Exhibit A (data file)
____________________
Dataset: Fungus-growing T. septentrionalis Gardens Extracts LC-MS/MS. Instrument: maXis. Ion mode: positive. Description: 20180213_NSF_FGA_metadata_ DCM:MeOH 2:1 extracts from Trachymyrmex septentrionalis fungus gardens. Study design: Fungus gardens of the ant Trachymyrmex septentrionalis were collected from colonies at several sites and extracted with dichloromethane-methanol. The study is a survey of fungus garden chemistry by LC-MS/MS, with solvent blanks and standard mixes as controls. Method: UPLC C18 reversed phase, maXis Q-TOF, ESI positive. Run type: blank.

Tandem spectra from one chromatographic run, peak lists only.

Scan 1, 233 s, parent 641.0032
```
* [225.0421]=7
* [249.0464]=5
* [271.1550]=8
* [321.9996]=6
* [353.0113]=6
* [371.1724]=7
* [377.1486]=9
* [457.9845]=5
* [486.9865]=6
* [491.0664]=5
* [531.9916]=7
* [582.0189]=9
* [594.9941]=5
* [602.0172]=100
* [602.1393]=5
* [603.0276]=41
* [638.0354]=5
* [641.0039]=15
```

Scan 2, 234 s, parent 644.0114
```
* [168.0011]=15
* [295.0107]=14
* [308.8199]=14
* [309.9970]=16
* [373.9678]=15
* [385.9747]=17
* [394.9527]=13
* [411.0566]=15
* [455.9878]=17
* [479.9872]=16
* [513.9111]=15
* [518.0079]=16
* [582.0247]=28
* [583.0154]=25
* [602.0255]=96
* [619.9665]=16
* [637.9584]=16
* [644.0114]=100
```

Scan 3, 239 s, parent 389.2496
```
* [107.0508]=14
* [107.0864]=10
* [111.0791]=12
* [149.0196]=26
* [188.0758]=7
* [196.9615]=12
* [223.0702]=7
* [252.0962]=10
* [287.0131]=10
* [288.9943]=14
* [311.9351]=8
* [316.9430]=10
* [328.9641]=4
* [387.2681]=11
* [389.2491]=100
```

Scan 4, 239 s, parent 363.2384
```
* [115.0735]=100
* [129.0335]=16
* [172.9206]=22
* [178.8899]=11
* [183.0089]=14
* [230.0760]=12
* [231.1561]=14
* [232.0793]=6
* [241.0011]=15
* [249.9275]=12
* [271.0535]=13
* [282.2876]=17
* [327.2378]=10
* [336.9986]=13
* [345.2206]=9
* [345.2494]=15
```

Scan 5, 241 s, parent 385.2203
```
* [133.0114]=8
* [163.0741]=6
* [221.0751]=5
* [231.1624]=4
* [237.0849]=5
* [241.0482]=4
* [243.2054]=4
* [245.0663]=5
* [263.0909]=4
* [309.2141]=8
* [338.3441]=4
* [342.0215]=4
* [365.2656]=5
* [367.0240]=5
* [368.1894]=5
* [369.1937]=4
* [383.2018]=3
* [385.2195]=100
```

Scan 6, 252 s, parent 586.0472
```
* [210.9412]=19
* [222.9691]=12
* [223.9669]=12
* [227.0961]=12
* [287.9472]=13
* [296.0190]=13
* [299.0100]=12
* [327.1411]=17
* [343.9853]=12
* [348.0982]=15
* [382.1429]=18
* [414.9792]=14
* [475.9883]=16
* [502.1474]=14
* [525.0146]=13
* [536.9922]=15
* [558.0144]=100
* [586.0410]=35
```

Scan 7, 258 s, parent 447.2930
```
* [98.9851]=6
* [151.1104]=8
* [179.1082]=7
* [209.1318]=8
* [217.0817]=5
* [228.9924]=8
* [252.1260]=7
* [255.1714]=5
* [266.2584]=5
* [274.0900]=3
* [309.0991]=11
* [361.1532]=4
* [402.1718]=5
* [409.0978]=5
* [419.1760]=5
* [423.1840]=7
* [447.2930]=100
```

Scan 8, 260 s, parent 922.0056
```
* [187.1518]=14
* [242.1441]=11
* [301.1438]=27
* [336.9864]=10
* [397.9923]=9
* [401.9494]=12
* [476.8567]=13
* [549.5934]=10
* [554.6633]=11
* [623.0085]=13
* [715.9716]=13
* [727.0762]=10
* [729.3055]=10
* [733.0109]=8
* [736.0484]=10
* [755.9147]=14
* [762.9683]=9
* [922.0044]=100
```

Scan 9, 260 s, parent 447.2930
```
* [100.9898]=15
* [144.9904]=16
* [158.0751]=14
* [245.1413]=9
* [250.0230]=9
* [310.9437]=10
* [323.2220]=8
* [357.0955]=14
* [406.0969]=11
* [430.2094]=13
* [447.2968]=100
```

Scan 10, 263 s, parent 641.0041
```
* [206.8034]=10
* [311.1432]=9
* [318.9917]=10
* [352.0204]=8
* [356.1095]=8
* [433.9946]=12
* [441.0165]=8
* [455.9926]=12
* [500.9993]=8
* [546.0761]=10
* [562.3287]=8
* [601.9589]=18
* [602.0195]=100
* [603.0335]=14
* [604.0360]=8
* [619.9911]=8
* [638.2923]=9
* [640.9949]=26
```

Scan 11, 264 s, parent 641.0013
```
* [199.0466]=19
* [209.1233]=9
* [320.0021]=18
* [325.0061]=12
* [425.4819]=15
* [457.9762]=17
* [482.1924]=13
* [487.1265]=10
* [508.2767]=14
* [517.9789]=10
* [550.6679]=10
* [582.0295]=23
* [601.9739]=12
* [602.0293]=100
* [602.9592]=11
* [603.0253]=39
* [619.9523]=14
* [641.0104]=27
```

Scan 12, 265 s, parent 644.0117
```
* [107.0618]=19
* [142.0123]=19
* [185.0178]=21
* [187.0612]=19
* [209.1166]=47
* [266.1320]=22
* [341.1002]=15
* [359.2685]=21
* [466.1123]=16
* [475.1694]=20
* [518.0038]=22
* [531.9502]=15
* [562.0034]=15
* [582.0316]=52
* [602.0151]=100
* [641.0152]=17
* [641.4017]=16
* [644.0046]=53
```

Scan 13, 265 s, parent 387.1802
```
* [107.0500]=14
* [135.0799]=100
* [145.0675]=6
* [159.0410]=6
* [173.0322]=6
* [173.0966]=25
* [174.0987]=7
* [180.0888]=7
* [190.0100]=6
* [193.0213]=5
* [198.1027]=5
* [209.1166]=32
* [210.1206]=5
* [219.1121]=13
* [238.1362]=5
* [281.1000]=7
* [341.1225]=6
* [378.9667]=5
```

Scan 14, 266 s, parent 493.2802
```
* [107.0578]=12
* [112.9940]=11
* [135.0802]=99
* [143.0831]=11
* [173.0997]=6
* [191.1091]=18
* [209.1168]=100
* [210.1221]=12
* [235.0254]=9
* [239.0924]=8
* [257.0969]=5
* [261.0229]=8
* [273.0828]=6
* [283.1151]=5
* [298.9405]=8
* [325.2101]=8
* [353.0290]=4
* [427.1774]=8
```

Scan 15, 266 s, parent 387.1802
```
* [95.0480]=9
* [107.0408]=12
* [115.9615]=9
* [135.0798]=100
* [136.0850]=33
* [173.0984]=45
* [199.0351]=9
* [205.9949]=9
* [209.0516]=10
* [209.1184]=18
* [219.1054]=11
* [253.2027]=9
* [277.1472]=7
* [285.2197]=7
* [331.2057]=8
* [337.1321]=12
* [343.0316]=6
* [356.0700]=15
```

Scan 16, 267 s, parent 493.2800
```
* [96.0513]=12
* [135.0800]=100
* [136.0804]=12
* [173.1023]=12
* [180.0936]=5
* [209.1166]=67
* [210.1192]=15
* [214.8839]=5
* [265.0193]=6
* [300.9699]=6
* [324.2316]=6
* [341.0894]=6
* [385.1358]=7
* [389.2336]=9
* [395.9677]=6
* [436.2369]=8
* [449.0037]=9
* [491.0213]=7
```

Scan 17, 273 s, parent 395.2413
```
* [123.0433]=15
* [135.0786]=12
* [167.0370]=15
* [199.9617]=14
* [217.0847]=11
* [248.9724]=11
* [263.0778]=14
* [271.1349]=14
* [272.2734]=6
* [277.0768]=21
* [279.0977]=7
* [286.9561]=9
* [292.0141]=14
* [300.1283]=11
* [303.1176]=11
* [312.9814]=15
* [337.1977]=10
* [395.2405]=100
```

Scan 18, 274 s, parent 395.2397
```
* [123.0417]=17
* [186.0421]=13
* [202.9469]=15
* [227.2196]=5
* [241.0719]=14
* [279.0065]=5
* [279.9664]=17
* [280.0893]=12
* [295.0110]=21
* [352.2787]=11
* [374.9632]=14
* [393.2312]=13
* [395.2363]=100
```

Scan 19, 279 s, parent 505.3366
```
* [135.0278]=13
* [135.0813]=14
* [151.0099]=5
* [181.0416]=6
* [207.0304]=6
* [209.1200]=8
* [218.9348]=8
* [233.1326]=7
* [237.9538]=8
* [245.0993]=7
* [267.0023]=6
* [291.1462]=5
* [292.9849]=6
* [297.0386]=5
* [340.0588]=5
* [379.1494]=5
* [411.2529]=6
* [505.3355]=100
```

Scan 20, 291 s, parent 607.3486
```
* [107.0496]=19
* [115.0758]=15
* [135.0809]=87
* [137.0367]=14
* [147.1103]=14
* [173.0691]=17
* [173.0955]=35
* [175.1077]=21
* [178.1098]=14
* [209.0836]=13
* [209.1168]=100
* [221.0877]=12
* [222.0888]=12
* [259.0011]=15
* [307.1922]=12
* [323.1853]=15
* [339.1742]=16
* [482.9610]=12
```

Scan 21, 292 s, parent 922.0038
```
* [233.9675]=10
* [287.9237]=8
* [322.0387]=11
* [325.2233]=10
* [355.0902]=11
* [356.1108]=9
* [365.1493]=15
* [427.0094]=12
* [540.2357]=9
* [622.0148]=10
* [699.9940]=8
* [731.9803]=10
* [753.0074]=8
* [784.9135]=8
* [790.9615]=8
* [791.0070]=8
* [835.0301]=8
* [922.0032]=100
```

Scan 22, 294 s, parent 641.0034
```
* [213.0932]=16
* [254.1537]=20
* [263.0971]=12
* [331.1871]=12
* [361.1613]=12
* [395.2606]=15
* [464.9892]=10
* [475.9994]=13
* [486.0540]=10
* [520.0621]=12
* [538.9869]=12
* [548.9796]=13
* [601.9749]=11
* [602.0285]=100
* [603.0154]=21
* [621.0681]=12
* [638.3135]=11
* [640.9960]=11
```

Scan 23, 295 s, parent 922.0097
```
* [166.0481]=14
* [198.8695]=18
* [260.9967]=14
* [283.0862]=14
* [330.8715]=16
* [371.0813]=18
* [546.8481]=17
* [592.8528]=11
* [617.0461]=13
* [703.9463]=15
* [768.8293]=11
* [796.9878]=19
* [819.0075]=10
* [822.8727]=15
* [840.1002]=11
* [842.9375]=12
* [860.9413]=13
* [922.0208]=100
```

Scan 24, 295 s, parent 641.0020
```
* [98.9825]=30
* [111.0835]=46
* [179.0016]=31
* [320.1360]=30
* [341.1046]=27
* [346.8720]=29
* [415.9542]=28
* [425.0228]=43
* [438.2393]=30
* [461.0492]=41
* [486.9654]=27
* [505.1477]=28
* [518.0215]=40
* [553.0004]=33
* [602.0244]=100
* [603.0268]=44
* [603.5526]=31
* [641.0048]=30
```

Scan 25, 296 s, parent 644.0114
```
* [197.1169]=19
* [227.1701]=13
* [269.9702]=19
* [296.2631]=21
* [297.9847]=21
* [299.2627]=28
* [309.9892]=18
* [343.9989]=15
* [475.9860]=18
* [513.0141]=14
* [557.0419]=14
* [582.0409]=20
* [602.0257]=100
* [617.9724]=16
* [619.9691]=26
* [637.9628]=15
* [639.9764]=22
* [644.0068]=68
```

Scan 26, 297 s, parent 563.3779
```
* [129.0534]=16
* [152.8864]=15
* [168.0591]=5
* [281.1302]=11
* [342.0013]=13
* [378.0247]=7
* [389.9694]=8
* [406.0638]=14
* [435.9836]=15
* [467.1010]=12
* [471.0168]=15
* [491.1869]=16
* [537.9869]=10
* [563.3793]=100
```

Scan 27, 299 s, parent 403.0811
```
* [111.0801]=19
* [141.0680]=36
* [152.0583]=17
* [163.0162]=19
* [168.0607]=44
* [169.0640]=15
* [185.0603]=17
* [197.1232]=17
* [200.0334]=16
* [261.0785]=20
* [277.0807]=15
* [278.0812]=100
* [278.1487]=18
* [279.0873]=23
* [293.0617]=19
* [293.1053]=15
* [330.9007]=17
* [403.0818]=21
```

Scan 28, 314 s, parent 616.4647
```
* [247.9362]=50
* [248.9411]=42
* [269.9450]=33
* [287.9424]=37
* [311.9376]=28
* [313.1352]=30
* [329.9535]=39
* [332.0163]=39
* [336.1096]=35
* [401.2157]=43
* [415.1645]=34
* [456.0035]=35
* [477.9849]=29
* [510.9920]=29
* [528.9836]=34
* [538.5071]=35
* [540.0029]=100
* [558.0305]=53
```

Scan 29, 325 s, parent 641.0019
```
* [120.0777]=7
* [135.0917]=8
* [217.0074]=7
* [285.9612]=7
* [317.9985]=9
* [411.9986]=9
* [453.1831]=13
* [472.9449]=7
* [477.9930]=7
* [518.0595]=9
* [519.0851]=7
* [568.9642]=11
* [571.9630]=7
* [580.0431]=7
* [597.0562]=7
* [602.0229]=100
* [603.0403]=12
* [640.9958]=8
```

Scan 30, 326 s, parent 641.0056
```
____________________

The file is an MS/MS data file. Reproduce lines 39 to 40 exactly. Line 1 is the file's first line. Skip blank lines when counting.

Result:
* [583.0154]=25
* [602.0255]=96